Sunday, 21 October 2012


I was absolutely gutted (to say the least) when I was unable to attend EUROTEK 2010 due to being stuck in a desert with my day job so when EUROTEK 2012 came along I knew I had to go.
So, for those of you who haven’t heard of it; “What is EUROTEK?”

EUROTEK is Europe’s largest technical diving conference.  It is an event where the world’s leading explorers, cameramen, scientists and manufacturers can get together and talk about what’s happening in the ever expanding work of technical diving.  Organised by Leigh Bishop, Mark Dixon, Rosemary E Lunn and Crispin Brake* it is regarded as being one of the best diving events in the world.
* Unfortunately Crispin Brake died after he failed to surface from a dive in July earlier this year whilst diving the wreck of the Arala.

2012 was the third such conference (following on from 2008 and 2010) and was held on Saturday 13th and Sunday 14th October at Birmingham’s ICC.  Delegates could purchase an individual day pass or a weekend pass (plus the Gala Dinner) however unlike the Dive Shows, no presentation was repeated.  Criticisms have been made over previous years EUROTEKs as there’s too many good presentations; you simply can’t see them all, and by looking at the program this years proved no different (4 halls and 7 slots per day).  Leigh Bishop did comment on this in his opening address by suggesting the conference could be run over 3 days or by having fewer speakers however it wouldn’t be EUROTEK if it was.

Below I will try to sum up the show by trying to explain the presentations I visited.

Day 1
I arrived nice and early at 0830 to have a quick look around the stands.  To name a few (from memory) there was Deep-Ideas, TekLine, Narked at 90 (2010 EUROTEK technical innovation award), Silent Thrill, Apeks, JJ-CCR, RAID, PADI TECREC, TDI, SF2 CCR, Light Monkey, Kent Tooling, Otter Drysuits (2010 EUROTEK special award for outstanding contribution to the Industry), Miflex Hoses, SSI, Suex, Underwater Explorers, IANTD (UK), Hollis, VR Technologies, Santi, rEvo Rebreathers, Fourth Element (2012 EUROTEK outstanding contribution to the diving industry awardwinners), Green Force, CDG, MR Diving, and Ambient Pressure Diving (2008 EUROTEK technical innovation award).  I know I’ve missed a few out; apologies to those I have.

I quickly found Stephen Phillips and Mark Powell from TDI and dropped off my bag.  Between lectures and window shopping this is where I would be found. 

Revisiting Tek Diving (Part 1) by Michael Menduno
2012 EUROTEK lifetime achievement award winner, author of aquaCorps and the man who penned the term “Technical Diving” Michael Menduno delivered the first of a 2 part presentation on the history of the sport.

Killing Them Softly; CCR Deaths (1998 – 2010) by Dr Andrew Fock
This presentation was trying to establish if CCR divers are more prone to incidents than OC divers, and also which CCR, or type of CCR (manual or electric) is more prone than others.  Surprisingly, or not, the statistics (although Dr Fock acknowledges that not all incident data was present) show the percentages between divers trained and incidents are similar.

Mars the Magnificent; the story of an epic shipwreck discovery by Richard Lundgren
2012 EUROTEK diver of the conference award winner delivered an amazing presentation on the discovery of Mars the Magnificent.  This is the type of project that one can only dream of being involved in.  When listening to Richard talk everyone in the audience was amazed at what has been achieved.  The interest generated in his own country was so vast, within 2 hours of finding the wreck it was protected by law and the King of Sweden popped by for a visit.  We knew the wreck was large, the dimensions alone proved it.  One of the things that took the audience by surprise is when he showed a photo of 2 emergency cylinders clipped to a line, and then zoomed out everyone was stunned.  A collage of 650+ photos which if printed would be 15ft wide!   I truly look forward to seeing how this project develops.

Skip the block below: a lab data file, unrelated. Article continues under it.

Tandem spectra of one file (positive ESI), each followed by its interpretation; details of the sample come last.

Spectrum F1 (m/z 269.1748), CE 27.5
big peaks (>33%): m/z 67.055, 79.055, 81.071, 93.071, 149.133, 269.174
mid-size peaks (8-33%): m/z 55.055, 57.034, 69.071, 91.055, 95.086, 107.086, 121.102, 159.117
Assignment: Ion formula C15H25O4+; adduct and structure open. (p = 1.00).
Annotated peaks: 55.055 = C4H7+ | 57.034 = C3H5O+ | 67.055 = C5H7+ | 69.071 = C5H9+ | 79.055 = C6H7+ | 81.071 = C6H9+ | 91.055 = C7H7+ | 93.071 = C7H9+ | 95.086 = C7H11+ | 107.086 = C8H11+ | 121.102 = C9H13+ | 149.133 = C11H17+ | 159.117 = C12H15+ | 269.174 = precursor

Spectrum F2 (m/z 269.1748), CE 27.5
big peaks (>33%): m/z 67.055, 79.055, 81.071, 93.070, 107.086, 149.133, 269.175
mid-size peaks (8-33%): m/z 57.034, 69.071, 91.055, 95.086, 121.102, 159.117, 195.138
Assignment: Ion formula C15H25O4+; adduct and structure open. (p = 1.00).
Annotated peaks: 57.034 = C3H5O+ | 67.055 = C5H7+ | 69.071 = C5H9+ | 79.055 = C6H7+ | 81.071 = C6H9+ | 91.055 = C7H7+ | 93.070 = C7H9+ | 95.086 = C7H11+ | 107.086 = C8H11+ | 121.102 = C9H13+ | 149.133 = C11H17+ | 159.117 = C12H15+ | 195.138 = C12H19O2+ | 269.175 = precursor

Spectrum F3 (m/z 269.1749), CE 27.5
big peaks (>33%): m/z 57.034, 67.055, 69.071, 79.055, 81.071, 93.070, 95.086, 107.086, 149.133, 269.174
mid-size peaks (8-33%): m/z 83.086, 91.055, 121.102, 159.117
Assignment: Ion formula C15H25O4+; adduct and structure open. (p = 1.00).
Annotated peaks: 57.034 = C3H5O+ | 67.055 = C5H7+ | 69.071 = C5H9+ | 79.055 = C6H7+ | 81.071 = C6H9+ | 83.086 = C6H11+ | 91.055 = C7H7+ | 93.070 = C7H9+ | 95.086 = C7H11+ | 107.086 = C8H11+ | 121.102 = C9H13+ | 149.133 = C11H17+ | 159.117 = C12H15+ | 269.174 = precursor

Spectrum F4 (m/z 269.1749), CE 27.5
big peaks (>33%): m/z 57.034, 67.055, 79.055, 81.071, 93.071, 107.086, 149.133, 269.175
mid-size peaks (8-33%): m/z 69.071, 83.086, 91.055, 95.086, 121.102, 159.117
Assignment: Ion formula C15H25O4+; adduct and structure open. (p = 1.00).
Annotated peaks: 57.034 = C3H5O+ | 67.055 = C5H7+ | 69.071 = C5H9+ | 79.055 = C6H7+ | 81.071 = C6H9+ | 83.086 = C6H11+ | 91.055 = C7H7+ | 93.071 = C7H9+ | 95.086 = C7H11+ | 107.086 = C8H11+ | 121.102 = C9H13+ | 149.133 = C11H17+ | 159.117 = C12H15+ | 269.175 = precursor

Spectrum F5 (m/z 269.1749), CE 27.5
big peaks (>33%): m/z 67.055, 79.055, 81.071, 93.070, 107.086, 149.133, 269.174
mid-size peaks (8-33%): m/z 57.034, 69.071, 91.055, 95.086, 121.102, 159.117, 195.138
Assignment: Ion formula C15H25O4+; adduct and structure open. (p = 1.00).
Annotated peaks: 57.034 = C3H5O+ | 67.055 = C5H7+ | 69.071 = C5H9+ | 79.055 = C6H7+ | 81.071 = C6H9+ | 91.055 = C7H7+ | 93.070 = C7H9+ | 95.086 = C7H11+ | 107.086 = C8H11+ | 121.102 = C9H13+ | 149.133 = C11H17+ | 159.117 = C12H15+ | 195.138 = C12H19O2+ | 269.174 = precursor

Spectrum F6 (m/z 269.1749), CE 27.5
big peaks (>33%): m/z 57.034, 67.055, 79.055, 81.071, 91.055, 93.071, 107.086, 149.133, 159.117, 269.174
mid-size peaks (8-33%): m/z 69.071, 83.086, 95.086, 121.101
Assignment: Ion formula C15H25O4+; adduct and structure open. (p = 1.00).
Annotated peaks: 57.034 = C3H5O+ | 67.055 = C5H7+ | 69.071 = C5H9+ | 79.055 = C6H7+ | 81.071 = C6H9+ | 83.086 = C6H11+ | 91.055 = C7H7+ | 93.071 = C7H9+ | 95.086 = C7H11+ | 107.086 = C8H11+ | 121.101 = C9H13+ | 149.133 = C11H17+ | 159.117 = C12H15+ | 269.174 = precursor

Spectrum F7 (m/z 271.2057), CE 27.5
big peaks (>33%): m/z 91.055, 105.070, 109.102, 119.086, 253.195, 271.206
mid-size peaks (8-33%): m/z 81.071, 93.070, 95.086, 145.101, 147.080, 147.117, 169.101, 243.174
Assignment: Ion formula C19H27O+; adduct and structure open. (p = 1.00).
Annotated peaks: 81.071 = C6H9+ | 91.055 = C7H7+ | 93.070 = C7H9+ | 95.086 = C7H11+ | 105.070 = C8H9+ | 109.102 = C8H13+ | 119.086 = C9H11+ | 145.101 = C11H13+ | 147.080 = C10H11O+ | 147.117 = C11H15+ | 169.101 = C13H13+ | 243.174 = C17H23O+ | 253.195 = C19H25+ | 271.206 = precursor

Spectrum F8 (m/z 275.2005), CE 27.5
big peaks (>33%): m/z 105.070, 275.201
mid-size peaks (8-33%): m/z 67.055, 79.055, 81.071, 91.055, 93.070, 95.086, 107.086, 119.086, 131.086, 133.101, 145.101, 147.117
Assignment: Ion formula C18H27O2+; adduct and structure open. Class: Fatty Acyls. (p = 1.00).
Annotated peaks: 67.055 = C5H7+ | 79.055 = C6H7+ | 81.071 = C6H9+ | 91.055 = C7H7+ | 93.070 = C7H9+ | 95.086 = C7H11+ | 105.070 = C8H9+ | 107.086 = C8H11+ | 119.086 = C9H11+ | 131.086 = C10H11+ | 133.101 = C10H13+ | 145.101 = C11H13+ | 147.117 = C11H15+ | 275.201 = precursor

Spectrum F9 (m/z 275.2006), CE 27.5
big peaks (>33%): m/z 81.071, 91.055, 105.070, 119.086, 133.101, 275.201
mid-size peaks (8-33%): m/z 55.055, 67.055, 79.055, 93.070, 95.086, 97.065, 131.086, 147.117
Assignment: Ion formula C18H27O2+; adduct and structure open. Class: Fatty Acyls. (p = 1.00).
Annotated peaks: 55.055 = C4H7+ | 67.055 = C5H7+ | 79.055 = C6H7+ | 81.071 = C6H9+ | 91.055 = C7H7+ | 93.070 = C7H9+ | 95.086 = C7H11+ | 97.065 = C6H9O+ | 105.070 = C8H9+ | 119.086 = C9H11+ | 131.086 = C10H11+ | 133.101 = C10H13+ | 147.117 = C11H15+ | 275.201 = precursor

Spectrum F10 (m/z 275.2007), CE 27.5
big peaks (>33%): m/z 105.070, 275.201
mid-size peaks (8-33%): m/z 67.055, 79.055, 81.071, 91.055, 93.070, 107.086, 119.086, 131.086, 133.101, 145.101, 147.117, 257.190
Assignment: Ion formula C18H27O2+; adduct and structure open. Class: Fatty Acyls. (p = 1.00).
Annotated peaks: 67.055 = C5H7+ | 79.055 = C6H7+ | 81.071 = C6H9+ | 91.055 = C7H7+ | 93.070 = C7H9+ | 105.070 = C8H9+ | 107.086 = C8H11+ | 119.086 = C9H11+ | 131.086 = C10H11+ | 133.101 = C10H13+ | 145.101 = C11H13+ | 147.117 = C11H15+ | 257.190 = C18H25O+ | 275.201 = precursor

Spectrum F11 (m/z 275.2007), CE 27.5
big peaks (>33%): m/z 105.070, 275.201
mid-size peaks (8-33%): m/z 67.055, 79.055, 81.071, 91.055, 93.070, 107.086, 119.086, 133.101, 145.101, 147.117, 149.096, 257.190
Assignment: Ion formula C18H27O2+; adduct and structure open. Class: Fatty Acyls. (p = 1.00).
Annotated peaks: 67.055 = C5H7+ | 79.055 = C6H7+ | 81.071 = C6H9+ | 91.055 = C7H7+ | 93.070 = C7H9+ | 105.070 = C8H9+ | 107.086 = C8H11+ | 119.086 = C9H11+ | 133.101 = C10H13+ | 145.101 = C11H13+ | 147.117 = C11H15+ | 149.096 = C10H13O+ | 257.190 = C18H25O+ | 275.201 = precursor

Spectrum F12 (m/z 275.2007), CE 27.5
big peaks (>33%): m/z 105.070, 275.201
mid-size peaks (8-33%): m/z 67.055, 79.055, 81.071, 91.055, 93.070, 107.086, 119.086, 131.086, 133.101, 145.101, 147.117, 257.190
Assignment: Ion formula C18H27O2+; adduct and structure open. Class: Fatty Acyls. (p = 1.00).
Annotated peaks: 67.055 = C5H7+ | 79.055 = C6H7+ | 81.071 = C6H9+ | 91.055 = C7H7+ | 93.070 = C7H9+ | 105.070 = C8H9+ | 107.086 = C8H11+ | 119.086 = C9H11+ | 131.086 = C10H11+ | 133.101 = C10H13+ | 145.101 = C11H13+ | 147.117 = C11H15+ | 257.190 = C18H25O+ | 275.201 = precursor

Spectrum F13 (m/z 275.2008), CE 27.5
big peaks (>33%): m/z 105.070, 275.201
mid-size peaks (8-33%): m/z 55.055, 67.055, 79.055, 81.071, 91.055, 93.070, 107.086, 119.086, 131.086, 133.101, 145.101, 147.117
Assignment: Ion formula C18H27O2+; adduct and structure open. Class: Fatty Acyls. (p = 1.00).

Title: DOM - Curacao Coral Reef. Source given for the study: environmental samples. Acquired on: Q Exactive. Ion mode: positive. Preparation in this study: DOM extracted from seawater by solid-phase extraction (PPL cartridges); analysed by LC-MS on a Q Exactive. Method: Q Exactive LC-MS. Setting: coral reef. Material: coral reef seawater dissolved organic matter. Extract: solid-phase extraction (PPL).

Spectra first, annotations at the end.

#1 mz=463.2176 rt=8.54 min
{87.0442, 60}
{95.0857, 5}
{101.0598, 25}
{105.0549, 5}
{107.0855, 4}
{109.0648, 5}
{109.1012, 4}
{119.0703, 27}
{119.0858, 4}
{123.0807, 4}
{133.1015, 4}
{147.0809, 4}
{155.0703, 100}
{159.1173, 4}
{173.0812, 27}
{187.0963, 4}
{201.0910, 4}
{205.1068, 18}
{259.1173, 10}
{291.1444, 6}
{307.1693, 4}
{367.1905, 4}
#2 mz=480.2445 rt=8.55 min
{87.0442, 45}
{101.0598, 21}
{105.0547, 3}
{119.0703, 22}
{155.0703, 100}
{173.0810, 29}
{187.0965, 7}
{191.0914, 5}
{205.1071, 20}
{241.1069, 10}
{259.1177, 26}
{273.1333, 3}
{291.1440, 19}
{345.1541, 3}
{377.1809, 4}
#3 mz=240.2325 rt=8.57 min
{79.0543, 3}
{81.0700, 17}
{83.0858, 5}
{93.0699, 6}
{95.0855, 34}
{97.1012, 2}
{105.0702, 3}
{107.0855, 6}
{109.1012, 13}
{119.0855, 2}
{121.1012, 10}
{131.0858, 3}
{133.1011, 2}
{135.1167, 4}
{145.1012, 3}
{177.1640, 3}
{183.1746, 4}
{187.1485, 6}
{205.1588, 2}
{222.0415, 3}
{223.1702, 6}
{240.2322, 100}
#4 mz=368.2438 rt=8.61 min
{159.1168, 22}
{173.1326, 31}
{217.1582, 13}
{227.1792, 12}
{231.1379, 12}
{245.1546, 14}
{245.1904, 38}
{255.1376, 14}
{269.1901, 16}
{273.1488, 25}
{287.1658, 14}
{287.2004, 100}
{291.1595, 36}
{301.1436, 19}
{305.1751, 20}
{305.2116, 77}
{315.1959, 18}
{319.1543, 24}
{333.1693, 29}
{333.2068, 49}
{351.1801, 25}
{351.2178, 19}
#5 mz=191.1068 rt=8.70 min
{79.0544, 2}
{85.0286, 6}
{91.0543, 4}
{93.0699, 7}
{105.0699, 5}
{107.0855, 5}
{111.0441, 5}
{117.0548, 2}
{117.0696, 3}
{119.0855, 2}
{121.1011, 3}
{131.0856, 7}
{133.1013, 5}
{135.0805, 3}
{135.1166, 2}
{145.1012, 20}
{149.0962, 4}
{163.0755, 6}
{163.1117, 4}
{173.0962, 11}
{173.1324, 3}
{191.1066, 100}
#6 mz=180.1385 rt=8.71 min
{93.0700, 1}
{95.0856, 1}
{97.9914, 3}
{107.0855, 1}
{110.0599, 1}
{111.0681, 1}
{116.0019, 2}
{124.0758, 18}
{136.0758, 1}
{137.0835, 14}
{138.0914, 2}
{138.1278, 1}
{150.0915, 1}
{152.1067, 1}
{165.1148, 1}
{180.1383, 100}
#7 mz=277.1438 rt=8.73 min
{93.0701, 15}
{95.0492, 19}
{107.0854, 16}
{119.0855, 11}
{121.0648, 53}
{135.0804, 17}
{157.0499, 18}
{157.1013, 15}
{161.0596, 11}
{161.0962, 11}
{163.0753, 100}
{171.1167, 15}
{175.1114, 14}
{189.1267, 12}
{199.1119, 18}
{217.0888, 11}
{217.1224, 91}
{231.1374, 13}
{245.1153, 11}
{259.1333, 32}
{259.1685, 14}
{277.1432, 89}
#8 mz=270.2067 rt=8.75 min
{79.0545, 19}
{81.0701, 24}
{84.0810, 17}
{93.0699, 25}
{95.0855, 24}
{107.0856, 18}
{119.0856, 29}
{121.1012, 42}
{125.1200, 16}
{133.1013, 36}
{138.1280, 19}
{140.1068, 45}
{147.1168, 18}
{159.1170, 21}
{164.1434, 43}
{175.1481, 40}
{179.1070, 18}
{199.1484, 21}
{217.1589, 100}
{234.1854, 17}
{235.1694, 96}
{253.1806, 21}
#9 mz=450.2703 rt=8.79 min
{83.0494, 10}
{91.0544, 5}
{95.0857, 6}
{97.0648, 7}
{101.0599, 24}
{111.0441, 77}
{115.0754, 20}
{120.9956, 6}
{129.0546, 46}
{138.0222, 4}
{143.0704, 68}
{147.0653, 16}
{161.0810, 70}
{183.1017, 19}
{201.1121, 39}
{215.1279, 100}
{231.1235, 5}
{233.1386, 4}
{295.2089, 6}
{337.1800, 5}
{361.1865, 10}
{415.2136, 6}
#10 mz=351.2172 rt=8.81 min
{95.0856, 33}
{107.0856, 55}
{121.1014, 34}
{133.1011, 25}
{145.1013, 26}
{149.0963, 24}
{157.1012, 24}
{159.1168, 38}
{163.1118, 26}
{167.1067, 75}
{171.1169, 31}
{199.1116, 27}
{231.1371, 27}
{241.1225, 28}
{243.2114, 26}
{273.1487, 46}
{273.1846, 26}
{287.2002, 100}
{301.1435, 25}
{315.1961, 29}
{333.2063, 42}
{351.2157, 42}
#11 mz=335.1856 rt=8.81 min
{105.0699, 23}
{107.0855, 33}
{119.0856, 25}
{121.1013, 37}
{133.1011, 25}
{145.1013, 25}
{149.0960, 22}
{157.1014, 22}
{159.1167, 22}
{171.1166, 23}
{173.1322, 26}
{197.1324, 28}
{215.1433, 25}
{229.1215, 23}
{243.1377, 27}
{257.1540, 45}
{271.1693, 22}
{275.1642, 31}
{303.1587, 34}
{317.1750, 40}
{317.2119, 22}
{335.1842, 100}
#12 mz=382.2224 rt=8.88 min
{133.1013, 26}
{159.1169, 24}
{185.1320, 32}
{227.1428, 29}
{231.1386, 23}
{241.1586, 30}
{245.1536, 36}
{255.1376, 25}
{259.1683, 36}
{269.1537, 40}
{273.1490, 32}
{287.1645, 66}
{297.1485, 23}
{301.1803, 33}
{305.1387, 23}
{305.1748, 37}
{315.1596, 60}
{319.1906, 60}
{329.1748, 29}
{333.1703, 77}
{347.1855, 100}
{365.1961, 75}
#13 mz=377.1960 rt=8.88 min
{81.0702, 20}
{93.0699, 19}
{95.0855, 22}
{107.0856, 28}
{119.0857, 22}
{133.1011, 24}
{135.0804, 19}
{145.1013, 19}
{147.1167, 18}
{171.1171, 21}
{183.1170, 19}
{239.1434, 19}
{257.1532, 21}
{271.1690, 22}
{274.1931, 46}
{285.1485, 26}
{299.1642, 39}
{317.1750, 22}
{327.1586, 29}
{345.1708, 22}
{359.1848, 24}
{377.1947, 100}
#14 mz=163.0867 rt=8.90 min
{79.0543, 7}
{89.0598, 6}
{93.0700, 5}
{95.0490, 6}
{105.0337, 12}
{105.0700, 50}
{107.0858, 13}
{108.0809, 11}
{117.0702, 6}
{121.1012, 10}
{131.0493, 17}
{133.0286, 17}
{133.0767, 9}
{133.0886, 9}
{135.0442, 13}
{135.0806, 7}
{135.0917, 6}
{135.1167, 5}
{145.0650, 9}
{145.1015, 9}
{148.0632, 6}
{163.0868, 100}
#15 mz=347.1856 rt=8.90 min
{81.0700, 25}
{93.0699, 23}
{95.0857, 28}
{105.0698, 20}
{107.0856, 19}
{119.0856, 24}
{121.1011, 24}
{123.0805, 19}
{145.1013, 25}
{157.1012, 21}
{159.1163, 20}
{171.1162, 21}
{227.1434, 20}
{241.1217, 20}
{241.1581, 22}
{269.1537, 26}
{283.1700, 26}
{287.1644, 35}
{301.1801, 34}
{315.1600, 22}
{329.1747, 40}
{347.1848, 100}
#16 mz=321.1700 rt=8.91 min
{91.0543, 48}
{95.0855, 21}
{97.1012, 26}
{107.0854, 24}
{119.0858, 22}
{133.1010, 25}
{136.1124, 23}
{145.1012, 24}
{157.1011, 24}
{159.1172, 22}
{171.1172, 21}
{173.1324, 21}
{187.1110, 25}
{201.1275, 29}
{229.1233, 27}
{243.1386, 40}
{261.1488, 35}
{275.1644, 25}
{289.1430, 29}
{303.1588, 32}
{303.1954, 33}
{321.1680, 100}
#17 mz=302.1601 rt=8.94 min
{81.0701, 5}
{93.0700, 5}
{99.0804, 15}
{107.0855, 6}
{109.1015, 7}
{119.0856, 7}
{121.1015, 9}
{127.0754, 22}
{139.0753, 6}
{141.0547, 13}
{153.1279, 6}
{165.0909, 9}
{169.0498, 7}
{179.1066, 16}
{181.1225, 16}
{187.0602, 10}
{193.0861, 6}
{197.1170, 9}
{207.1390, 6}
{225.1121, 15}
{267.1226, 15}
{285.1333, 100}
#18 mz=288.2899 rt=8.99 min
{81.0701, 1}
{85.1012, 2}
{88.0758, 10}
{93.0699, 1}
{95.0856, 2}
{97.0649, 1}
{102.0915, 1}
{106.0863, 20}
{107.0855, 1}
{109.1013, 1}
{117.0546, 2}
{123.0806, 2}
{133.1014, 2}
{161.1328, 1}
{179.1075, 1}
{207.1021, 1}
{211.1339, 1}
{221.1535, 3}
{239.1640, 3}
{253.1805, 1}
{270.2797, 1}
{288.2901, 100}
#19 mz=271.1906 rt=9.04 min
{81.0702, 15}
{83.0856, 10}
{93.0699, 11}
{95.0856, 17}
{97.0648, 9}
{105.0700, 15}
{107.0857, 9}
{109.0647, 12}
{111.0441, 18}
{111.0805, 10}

3D cave diving in the Bahamas and the Dominican Republic by Evan Kovacs
This presentation was primarily about 3D filming however I went in to see the caves.  In 3D it was truly stunning.  Seeing a diver actually pop out of the screen and swim towards you.  Amazing.

Rescue of an unconscious diver from depth: the new UHMS Diving Committee Guidelines by Dr Simon Mitchell
Each diving agency has their own guidelines which can be subject to debate.  This presentation helped to answer a lot of questions, for example, “if I find a casualty underwater with the regulator out, do I put it back in?” “do I have to wait until the relaxation phase of an o2 hit before lifting a casualty?”.  A humorous presentation which encouraged audience debate.

Gala Dinner and Awards Ceremony
This was the chance for everyone to get suited and booted and show themselves off.  The dress unsurprisingly was black tie so I decided to go in my Mess Dress (& stood out).  I was sat on the TDI table (#1) with a variety of instructors and we ate and drank until the early hours (some earlier than others).  The food was great and afterwards the awards were given.  I’ve already mentioned a few in this blog however another worth mentioning is the innovation award which was awarded to Martin and Amy Stanton from Vobster Quay for TEKCamp (see my blog here).  Additionally, there was a raffle where 1 lucky guest won a trip for 2 to Truk Lagoon with Lust for Rust worth over £7000.  Lucky sod!

Day 2
Unsurprisingly I arrived a little later than yesterday but still in time for the first presentation.

The Psychology of Accidents by Mark Powell
2010 EUROTEK publication of significance (Deco for Divers launched at EUROTEK 2008) award winner gave a great presentation on why accidents happen.  It was very interesting to listen to and on a number of occasions wowed the audience with things we missed.